“I used to [play] flamenco guitar when I was a teenager, and the flamenco guitarists [around me] would be say, ‘Can I try your guitar? Yours sounds louder.’ Maybe I’ve got something that I just go for it; something inside that just makes me go. I got the Most Improved Award when I played soccer [in school]. I would just throw myself into things. The thing is to watch out for procrastination. So if I set out to make something really bad, I don’t procrastinate. I just tell myself, ‘Do something really crap! Just try it, and go with it naturally without high expectations.’ I was never a superstar or great with anything. With singing, I just go for it, and I can go a lot further than I thought I could.”

Stockdale’s ferocious, multi-hued axe work (a Hendrix comparison would not be offbase here, and he will soon debut a signature line of Gibson guitars) evokes many shades of influence as the epic, riff-heavy Cosmic Egg mercurially switches between power metal (“Queen,” and lead single “New Moon Rising”), torrential, chunky, howling hard rock (“Sundial,” “Pilgrim”), punchy Doors-esque lizard blues (“Cosmic Egg”) and monster ballads (the Zeppelin-ish “In the Morning,” and “Far Away”).

“Sundial” is traced back to watching Rage Against the Machine perform at Big Day Out with a friend in 2008. Stockdale remembers wanting to entertain his friend and “make him excited about working with me. Like, ‘Hey man, it’s fun doing the Wolfmother thing!’ And then that riff came out.”

“Far Away,” a Bic-ready ballad that incited feather-waving models to writhe in ecstacy as if at a Motley Crue concert in their heyday at the Cosmic Egg preview party/laser show at the Rock and Roll Hall of Fame Annex in early August, was inspired by an evening Stockdale would rather forget in 2007 when he became the unwitting participant in a bar fight that was splashed across the papers the next morning.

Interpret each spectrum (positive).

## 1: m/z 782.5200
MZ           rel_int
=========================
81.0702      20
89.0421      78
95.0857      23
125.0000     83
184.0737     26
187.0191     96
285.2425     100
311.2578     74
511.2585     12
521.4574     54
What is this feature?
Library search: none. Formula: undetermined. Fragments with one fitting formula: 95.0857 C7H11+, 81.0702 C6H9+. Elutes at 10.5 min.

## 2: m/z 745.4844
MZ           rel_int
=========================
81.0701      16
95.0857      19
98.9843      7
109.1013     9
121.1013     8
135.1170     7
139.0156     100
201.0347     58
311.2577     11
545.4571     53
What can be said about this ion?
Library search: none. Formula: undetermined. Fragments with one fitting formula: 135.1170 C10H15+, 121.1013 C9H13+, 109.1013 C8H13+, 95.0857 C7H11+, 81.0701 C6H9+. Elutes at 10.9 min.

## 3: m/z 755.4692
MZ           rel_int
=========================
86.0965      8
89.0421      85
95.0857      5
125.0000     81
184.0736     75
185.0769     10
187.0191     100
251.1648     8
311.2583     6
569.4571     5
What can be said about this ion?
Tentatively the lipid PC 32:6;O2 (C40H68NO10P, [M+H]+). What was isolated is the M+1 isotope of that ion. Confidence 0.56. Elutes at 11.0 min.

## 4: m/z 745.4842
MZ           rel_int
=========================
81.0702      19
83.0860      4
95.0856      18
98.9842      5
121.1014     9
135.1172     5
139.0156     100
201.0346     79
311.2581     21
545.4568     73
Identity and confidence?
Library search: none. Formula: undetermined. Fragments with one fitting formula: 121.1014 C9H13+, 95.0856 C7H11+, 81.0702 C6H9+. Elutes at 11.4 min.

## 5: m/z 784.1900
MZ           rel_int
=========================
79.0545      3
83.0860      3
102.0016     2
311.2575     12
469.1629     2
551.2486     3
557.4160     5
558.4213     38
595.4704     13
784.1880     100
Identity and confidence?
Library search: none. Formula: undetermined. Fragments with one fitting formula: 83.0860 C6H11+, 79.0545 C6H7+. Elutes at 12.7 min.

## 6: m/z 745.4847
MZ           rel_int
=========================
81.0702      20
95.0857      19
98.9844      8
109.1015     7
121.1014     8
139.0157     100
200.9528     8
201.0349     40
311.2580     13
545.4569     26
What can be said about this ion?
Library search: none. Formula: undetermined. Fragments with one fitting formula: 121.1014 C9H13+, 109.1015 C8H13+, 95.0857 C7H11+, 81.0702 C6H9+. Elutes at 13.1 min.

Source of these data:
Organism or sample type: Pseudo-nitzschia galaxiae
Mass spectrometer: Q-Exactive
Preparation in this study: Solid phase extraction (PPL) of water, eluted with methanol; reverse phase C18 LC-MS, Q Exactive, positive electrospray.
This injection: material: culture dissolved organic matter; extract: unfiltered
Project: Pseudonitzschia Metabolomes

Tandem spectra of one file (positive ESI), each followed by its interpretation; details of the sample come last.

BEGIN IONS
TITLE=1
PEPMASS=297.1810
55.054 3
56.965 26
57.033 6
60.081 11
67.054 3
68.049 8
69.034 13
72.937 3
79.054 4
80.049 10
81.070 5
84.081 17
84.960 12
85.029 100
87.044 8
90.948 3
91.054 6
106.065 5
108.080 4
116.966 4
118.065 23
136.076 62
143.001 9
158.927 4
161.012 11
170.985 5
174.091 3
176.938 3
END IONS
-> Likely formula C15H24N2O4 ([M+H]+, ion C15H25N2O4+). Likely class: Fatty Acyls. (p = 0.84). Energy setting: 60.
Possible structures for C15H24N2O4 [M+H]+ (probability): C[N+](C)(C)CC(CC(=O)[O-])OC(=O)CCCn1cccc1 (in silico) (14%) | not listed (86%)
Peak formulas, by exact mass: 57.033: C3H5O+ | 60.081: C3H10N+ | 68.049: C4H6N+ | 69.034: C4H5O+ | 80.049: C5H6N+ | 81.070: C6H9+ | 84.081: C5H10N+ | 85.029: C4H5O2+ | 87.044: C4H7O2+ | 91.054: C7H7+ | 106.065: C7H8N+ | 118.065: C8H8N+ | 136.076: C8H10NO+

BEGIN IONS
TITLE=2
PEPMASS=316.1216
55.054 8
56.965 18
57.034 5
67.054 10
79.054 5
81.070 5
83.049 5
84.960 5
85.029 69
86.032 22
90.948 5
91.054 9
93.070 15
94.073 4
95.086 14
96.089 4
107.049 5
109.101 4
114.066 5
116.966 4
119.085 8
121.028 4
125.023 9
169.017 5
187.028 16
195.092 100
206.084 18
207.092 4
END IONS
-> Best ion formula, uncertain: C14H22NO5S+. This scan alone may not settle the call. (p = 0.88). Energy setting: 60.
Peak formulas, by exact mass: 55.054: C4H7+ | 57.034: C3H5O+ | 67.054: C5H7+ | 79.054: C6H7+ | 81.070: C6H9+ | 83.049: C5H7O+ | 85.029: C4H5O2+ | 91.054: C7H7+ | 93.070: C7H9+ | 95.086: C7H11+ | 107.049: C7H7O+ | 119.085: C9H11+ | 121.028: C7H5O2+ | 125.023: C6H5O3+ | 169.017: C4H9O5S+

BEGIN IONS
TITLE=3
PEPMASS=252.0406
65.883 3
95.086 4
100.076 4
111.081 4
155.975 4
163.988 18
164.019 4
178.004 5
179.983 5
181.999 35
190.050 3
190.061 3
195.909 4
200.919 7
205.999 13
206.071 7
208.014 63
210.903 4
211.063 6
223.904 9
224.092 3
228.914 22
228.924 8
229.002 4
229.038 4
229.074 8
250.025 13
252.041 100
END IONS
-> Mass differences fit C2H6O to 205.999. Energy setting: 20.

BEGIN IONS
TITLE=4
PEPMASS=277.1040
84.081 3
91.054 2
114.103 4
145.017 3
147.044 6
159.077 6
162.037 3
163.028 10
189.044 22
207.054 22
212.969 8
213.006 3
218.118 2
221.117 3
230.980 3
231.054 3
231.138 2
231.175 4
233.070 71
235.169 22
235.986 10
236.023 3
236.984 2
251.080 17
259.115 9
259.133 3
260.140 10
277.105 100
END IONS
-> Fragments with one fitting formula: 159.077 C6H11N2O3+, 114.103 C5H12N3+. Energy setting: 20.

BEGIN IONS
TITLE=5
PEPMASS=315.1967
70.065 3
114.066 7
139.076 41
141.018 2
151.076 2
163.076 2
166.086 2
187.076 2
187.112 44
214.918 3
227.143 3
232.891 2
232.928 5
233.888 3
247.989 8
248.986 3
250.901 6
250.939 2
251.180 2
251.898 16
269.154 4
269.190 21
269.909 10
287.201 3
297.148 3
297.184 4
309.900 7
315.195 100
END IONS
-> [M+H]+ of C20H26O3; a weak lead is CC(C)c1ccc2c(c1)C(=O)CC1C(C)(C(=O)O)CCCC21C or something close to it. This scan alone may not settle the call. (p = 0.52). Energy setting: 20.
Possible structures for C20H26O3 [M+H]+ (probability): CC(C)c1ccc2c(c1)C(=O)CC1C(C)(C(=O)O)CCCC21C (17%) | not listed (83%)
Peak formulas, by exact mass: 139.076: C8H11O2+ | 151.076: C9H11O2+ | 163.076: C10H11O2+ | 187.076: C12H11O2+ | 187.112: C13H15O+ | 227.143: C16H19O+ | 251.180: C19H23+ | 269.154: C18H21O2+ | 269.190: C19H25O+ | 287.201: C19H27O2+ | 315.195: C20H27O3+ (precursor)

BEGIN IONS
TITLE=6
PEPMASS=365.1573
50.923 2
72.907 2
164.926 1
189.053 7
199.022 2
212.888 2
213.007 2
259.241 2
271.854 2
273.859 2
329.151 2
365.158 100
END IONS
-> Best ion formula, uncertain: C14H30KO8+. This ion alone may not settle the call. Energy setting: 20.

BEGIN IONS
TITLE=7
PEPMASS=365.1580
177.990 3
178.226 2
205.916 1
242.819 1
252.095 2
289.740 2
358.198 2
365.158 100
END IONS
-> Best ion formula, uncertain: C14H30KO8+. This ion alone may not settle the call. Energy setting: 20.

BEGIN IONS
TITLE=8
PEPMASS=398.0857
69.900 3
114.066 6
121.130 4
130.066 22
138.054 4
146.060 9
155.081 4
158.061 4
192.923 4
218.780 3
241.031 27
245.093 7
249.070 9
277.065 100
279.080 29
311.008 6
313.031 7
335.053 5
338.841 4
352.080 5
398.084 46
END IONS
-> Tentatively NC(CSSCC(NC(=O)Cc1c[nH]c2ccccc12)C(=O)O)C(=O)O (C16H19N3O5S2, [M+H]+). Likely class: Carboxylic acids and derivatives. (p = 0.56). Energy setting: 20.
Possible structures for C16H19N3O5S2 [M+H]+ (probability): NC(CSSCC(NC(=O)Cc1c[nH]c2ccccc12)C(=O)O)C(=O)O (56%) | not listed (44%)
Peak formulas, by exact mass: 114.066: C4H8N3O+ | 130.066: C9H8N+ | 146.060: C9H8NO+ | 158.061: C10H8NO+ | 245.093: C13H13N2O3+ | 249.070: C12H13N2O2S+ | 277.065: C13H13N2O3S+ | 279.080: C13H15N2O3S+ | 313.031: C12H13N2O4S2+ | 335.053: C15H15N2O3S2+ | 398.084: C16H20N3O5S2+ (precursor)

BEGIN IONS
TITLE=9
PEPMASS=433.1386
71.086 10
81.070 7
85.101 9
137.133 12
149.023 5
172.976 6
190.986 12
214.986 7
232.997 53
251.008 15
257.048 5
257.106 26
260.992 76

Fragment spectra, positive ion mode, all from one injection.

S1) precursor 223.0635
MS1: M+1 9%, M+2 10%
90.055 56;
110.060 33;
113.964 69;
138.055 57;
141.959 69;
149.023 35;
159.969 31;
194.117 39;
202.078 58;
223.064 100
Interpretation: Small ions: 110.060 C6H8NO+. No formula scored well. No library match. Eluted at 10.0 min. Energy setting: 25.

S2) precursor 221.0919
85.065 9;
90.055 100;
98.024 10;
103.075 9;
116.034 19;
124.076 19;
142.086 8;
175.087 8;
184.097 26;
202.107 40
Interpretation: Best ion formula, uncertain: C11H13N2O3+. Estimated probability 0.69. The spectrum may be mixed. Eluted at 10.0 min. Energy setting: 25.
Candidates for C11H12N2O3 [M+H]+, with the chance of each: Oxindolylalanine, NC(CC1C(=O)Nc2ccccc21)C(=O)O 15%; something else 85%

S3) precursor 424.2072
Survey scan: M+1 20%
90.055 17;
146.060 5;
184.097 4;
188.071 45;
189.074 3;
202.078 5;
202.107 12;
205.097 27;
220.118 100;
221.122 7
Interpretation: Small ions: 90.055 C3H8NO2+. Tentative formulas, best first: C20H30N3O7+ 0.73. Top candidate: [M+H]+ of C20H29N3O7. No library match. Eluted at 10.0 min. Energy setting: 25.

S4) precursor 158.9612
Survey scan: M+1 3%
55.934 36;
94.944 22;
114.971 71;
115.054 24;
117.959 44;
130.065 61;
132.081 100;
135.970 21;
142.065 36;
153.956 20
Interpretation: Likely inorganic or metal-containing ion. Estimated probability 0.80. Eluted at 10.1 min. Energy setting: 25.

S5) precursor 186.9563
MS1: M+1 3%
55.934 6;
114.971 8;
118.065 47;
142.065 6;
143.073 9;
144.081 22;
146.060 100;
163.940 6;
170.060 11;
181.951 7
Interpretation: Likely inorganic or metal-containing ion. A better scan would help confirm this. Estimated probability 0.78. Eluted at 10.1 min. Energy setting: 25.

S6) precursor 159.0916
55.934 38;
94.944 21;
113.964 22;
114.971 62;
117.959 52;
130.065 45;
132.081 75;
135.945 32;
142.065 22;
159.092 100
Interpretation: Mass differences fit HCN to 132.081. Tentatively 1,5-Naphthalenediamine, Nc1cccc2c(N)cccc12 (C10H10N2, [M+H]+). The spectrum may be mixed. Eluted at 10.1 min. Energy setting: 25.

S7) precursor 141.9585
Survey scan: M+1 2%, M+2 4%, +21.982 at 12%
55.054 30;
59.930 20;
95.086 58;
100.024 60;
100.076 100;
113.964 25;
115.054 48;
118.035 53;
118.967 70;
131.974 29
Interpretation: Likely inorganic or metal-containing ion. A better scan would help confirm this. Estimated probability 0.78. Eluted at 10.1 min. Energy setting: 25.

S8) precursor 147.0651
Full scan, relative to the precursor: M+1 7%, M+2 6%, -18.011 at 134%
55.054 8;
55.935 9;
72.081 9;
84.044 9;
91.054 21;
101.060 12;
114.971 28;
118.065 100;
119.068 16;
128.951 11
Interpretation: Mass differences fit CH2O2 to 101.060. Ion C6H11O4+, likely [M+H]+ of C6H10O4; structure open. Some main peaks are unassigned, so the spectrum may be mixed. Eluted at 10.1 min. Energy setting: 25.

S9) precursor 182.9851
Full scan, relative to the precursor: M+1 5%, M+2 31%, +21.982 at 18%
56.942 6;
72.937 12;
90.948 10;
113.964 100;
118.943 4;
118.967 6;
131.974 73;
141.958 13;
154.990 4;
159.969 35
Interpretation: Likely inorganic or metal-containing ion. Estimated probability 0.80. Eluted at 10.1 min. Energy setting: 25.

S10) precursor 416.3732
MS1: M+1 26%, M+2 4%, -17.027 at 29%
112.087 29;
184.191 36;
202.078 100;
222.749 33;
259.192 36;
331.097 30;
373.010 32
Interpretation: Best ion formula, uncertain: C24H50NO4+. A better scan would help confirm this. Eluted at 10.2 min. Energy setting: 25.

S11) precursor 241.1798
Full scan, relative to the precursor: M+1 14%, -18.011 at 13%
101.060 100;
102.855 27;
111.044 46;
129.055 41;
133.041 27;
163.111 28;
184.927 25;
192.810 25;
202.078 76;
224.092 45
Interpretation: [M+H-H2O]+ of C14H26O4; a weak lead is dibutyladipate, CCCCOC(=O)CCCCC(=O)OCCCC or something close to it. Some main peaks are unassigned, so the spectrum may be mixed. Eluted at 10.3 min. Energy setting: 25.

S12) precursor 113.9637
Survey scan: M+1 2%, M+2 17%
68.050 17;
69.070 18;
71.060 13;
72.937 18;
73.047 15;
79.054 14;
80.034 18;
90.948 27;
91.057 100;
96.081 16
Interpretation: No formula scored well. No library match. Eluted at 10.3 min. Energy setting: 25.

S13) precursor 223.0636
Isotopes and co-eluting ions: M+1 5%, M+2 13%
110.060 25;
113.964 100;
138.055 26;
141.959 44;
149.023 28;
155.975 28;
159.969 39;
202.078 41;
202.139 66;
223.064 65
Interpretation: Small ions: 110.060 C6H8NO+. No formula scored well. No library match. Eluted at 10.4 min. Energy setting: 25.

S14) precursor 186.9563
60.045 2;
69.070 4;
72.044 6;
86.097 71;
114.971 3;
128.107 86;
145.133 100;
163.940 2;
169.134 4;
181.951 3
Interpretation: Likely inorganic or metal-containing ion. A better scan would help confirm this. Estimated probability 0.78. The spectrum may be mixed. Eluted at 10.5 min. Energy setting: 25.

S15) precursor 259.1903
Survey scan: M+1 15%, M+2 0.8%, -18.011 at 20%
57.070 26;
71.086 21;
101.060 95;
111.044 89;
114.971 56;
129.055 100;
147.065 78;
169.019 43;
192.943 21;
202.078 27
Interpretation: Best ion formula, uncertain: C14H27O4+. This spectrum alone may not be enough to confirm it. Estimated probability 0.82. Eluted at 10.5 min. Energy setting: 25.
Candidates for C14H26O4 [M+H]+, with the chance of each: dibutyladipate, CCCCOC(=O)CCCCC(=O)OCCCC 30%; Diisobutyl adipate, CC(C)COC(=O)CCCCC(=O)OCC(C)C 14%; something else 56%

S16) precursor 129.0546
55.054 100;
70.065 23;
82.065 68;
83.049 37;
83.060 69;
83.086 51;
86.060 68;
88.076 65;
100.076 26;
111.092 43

“I bumped into a friend I hadn’t seen since I was 18. We had some beers at this bar [in Brisbane] and people were giving me drinks, saying, ‘You get free drinks for life!’ It just got way out of hand in no time. I ended up almost getting stabbed by someone, just a total nightmare. I got kicked out of that place and it was in the paper. People were saying all this stuff, and I thought, ‘Whoa, now people are going to think this about me, misinterpreted and misrepresented. What’s going to happen to me?’ I started playing this song the next day. Just sat there, trying to find something within myself to explain that that’s not me. So weird to have that around, and for it not to be you. I wrote that song to try and find myself and prove myself, and that’s what came out.”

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As for the name of the record, Stockdale doesn’t point to a specific circumstance or drug-induced inspiration beyond a yoga pose for the genesis of Cosmic Egg.

“One of the great things in life is that if you analyze it, it’s just absurd. Like that line, ‘that person bites of their nose to spite their face!’ And you just have to think, we commonly use all these sayings that don’t really mean anything. When I write down the words to songs that I love, I think, ‘Whoa! That’s the words?! That is weird!’ [laughs] So it’s just a matter of, if you like it or not, and as soon as I mentioned Cosmic Egg, people were just, ‘Yeah! I like that!’”

Having just wrapped a tour with The Killers, and about to embark on a headlining tour of North America before a highly anticipated pairing with fellow Aussies AC/DC in February, I ask Stockdale what the ultimate Wolfmother gig circa 2009 would look like. To illustrate, he mentions the recent video shoot for “Back Round” that found him and his guitar painted silver and drummer Atkins clad in a skeleton outfit behind a sparkling, gold drum kit.

“Something a bit absurd….scary but absurd. Slightly ridiculous, but powerful. Just some kind of situation that’s very visual as well. You can say at this pyramid and at this place, or at this thing and at this location, but I’m moving away from pyramids. [laughs] What am I moving towards? Something with very modern, monolithic structures, boxes, and things that are just very contemporary looking.”

He also can’t wait to reintroduce the world to the new Wolfmother, having warned (albeit calmly as his way) us to “prepare for the onslaught” of the four piece and its monstrous Cosmic Egg at the laser show last month.

“This band has a certain point to make, and there’s an energy to it,” Stockdale muses.  ”[We’ve] got fire, and passion – whatever happened to that?!”

http://www.wolfmother.com

–Carrie Alison, Photos by Danny Clinch